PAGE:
Example: Divide land by the number of voters so each voter has x sqft of decision power. When a project is proposed, compute the total sqft it requests (including impact to traffic as converted to sqft). Let voters bank their decision sqft to the project. A project that gets its requested sqft passes. A person needs to spend decision sqft on where they are living and controlling. So when people move into that development, the new people must bank their sqft there, releasing the endorsement sqft of the voters. >> The larger your own home sqft is, the fewer decision sqft you have left to decide about the community. The more exclusive your community is, the less decision power you have left to decide about the rest of the world.

  5. Bill Marshall

    Nonsense. People have to live somewhere. They are either going to live here, or somewhere else.

    You miss a point, David… there are some who don’t want people, particularly ‘more people’, at all (except themselves of course)…  PERIOD! END OF STATEMENT…

    I do not share that view… but some do… and some of them post here… no immigration (documented or not)… no children… let’s shed the old and/or infirm, the homeless, substance abusers, etc. (they’re a drag on the economy)… THAT’s their mantra…

    Je ne d’accord pas…

      1. Bill Marshall

        There are those who fear (stupidly, IMO), “build it and they will come”… not excusing it, but ‘it is’ for those folk, and their fingers are firmly in their ears, and their “minds are made up”, don’t bother to confuse them with facts…

        Back on topic, those with “fingers in their ears”, or blinders on their eyes, will never come to the “common ground table”, so why bother to deal with them, if seeking “common ground”…

        [edited]

      2. Ron Oertel

        So actually, this is my fifth comment for the day.  (Not the earlier one.)

        You’re likely somewhat incorrect regarding your conclusion that “building more housing” doesn’t “create people”.

        Though I would word it differently, in that it facilitates people having more kids, encourages immigration, etc. So in that sense, it doesn’t directly “create” them – but it does facilitate the decision to have them.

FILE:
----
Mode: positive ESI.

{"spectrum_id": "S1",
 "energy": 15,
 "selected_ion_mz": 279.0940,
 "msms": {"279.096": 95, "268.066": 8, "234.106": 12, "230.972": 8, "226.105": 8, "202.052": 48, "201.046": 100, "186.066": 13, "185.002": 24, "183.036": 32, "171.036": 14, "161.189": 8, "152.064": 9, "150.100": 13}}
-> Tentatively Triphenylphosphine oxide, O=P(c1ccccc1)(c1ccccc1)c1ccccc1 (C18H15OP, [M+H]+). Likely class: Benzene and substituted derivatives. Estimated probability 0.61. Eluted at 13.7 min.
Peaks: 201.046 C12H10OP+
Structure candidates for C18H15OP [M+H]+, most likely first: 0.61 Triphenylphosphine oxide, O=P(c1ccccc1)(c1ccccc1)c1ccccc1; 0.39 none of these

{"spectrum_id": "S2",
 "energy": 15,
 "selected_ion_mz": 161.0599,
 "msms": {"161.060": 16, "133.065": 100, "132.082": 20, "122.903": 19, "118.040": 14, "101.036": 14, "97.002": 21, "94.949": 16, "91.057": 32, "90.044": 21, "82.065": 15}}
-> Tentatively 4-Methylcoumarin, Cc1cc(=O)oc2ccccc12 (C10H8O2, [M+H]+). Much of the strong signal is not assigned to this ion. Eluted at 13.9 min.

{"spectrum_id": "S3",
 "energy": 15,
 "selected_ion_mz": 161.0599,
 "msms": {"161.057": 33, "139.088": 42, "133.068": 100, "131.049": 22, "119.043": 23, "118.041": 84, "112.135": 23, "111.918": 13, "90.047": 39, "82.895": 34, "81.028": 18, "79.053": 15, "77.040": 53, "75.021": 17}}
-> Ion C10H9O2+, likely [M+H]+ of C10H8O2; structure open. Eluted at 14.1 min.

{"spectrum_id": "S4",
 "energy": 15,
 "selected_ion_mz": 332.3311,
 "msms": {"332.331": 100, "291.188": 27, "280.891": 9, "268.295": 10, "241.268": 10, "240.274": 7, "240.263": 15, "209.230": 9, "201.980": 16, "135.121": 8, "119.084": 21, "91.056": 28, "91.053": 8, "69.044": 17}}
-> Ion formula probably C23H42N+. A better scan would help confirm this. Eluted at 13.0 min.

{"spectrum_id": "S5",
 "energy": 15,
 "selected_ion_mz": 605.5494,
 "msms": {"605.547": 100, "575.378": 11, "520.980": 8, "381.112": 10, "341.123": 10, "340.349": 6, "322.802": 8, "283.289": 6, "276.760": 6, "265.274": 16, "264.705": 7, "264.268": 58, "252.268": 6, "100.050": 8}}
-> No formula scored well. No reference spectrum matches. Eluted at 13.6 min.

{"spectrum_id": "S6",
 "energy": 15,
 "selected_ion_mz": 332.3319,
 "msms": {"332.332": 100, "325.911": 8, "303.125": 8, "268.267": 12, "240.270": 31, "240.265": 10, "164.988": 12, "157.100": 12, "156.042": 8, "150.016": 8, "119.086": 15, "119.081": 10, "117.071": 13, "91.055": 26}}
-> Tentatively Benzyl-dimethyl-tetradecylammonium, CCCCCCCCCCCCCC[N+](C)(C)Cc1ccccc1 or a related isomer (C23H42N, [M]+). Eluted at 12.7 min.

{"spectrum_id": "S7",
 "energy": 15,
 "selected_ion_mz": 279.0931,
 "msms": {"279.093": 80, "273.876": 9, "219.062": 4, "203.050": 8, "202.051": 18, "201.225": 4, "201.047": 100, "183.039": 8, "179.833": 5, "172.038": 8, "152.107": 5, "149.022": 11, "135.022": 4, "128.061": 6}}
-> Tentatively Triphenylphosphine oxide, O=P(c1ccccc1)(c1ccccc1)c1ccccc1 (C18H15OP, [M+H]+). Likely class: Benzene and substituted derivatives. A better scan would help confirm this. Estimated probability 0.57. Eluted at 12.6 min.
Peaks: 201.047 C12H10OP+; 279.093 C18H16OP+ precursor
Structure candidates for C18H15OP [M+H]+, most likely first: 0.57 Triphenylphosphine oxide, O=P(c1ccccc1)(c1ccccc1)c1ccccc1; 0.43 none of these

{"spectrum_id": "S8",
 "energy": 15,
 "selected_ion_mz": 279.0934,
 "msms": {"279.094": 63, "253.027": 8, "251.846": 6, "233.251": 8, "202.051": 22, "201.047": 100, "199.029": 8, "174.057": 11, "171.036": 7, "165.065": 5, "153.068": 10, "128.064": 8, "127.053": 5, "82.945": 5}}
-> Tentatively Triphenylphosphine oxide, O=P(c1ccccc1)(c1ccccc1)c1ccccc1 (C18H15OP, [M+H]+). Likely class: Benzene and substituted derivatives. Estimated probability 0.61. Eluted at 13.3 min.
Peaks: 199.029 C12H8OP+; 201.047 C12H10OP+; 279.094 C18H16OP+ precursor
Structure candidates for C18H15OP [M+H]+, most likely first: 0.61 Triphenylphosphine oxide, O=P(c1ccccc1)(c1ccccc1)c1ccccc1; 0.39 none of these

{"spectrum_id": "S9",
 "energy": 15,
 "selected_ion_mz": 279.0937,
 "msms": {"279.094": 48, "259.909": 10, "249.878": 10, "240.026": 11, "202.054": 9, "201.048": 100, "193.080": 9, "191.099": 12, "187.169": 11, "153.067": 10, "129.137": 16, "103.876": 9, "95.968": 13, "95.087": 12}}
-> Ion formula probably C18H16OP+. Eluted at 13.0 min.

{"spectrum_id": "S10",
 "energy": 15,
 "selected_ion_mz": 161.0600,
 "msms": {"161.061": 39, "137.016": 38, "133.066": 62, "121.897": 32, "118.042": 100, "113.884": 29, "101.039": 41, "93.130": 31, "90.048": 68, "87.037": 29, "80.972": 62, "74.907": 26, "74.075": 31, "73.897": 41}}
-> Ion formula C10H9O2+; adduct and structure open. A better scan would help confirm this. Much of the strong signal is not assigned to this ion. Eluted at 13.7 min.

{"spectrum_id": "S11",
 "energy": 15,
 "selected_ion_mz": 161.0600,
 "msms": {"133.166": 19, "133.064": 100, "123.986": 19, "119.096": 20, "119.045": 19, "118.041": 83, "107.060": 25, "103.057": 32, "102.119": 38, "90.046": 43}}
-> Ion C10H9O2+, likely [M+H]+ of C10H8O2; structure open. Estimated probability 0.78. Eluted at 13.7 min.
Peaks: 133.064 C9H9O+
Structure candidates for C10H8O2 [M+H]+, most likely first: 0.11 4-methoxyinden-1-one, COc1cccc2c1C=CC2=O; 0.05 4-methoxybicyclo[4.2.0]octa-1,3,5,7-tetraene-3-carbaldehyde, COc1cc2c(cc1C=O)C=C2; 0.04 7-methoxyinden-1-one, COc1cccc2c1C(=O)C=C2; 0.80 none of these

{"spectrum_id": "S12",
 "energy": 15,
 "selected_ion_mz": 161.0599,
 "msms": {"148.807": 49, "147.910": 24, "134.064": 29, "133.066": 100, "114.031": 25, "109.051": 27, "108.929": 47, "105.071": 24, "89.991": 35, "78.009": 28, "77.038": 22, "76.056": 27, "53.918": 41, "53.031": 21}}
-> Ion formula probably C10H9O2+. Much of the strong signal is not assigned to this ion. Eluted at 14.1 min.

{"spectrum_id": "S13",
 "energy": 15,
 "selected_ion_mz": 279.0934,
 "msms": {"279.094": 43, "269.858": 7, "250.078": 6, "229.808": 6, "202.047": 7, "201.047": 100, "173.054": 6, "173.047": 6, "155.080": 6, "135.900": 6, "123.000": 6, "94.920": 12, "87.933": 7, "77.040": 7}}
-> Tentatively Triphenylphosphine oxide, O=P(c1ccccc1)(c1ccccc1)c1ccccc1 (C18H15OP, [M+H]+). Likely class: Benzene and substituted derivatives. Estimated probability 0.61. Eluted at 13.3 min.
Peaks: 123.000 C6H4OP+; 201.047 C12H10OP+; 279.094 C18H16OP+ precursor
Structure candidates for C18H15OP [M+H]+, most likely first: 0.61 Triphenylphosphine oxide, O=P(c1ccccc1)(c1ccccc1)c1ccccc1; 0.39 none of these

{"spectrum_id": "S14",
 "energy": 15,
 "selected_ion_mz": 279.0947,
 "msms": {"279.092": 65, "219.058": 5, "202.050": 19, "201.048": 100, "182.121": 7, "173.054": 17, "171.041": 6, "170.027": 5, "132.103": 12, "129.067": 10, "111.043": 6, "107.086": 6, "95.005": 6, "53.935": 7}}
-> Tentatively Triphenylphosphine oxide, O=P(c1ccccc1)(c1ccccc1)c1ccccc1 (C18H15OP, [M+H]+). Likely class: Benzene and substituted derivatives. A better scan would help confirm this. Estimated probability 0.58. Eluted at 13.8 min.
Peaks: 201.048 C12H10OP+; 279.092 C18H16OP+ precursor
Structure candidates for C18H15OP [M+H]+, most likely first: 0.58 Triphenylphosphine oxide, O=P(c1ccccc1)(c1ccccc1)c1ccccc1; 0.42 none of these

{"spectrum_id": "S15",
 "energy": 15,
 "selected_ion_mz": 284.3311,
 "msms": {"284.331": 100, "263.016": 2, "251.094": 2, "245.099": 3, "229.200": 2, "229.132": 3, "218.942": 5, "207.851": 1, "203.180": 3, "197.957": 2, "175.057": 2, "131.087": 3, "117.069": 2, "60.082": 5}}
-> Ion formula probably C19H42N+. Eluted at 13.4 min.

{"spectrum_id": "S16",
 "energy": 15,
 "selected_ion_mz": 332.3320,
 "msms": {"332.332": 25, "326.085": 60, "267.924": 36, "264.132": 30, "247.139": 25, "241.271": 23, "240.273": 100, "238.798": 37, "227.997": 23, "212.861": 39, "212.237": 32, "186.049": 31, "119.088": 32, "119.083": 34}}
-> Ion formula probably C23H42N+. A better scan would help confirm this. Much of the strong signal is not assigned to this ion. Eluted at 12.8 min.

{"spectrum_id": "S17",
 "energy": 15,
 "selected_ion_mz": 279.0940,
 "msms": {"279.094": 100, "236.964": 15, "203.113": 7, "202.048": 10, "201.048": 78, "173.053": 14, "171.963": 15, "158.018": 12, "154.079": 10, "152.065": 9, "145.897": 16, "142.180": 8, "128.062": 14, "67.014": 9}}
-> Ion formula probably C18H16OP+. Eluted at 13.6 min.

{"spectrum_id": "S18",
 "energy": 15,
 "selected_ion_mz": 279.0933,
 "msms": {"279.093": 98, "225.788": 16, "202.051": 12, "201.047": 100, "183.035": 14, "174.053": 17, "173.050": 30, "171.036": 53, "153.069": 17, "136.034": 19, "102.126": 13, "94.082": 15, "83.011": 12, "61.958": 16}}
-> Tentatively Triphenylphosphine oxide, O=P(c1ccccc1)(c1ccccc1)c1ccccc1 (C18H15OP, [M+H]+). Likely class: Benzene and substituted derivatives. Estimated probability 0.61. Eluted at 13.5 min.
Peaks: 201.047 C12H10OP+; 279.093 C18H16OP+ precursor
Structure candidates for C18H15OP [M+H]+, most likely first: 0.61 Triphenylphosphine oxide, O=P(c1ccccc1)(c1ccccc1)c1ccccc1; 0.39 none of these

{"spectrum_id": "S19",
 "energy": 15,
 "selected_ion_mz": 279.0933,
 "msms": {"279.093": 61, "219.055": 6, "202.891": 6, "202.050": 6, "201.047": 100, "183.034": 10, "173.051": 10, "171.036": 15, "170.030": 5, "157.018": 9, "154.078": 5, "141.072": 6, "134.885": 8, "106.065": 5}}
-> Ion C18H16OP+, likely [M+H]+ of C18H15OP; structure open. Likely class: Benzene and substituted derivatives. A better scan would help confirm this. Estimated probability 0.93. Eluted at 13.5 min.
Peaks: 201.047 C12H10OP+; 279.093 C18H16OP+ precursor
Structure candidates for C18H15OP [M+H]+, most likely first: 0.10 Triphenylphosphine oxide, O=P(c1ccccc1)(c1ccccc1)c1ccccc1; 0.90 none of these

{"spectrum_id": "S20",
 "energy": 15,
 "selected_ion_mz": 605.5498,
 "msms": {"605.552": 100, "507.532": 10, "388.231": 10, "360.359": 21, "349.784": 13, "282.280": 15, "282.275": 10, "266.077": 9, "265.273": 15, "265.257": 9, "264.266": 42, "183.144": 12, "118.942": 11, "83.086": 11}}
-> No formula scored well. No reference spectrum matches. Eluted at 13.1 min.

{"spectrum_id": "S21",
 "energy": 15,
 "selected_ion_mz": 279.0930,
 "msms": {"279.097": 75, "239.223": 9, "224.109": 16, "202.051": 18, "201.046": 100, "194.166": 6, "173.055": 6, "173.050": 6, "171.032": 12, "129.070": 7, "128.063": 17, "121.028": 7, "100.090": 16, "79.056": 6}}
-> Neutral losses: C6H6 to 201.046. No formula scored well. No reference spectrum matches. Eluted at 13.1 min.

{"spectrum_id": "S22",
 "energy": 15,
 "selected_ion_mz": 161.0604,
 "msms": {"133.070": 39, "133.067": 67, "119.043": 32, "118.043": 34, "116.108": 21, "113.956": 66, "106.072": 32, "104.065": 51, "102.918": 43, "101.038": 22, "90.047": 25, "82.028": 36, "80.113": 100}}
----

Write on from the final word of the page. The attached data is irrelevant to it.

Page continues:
I recall this being discussed in an article.  That is, do high costs (e.g., in a place like San Francisco) cause people to have fewer children?  There’s evidence that it does – and that it does NOT entirely lead to people just going elsewhere to have kids. (Though as noted earlier, probably both things occur – fewer people having kids, and an exodus for those who are determined enough to have them.)

        Increased quantities of traditional single-family dwellings likely “facilitates” the decision to have them, more than any other type of housing. If this type of housing is increasingly out-of-reach, fewer people will have kids (no doubt).

        It also likely reduces immigration – perhaps forcing immigrants to remain where they are (and deal with their problems in their own country).

        But when measuring population, you’d have to define the scope (e.g., geographic area) that you’re talking about.  For example, a city, region, state, country, or the entire world.

        Pursuit of economic activity (as you noted) is what drives people to migrate to a given area.  (And again, that’s still the “norm” in this country – pursue as much growth as possible – both businesses and people.)

        As long as those places keep “wanting” this, why not just let them do so?  Again, you’re not going to be able to control what they do anyway.  For example, Davis can’t even control what Woodland, Natomas, or Elk Grove do.

        Good luck controlling the population size in India or Africa, as broader examples.  (And for that matter, let us know when you can stop the war in Ukraine, though I suppose this is probably decreasing that population – if anything.)

        Perhaps the best analogy is that of local contributions to climate change.  In the broader scope of things, it might not make much difference.  But if every community tried to limit its negative contribution, it would make a difference.  Which ultimately is another way of saying, “think globally, act locally”.

        By the way, did they “replace” DISC anywhere else?  I don’t think so.  Turns out that “squeezing the toothpaste tube” theory might just be a lot of nonsense.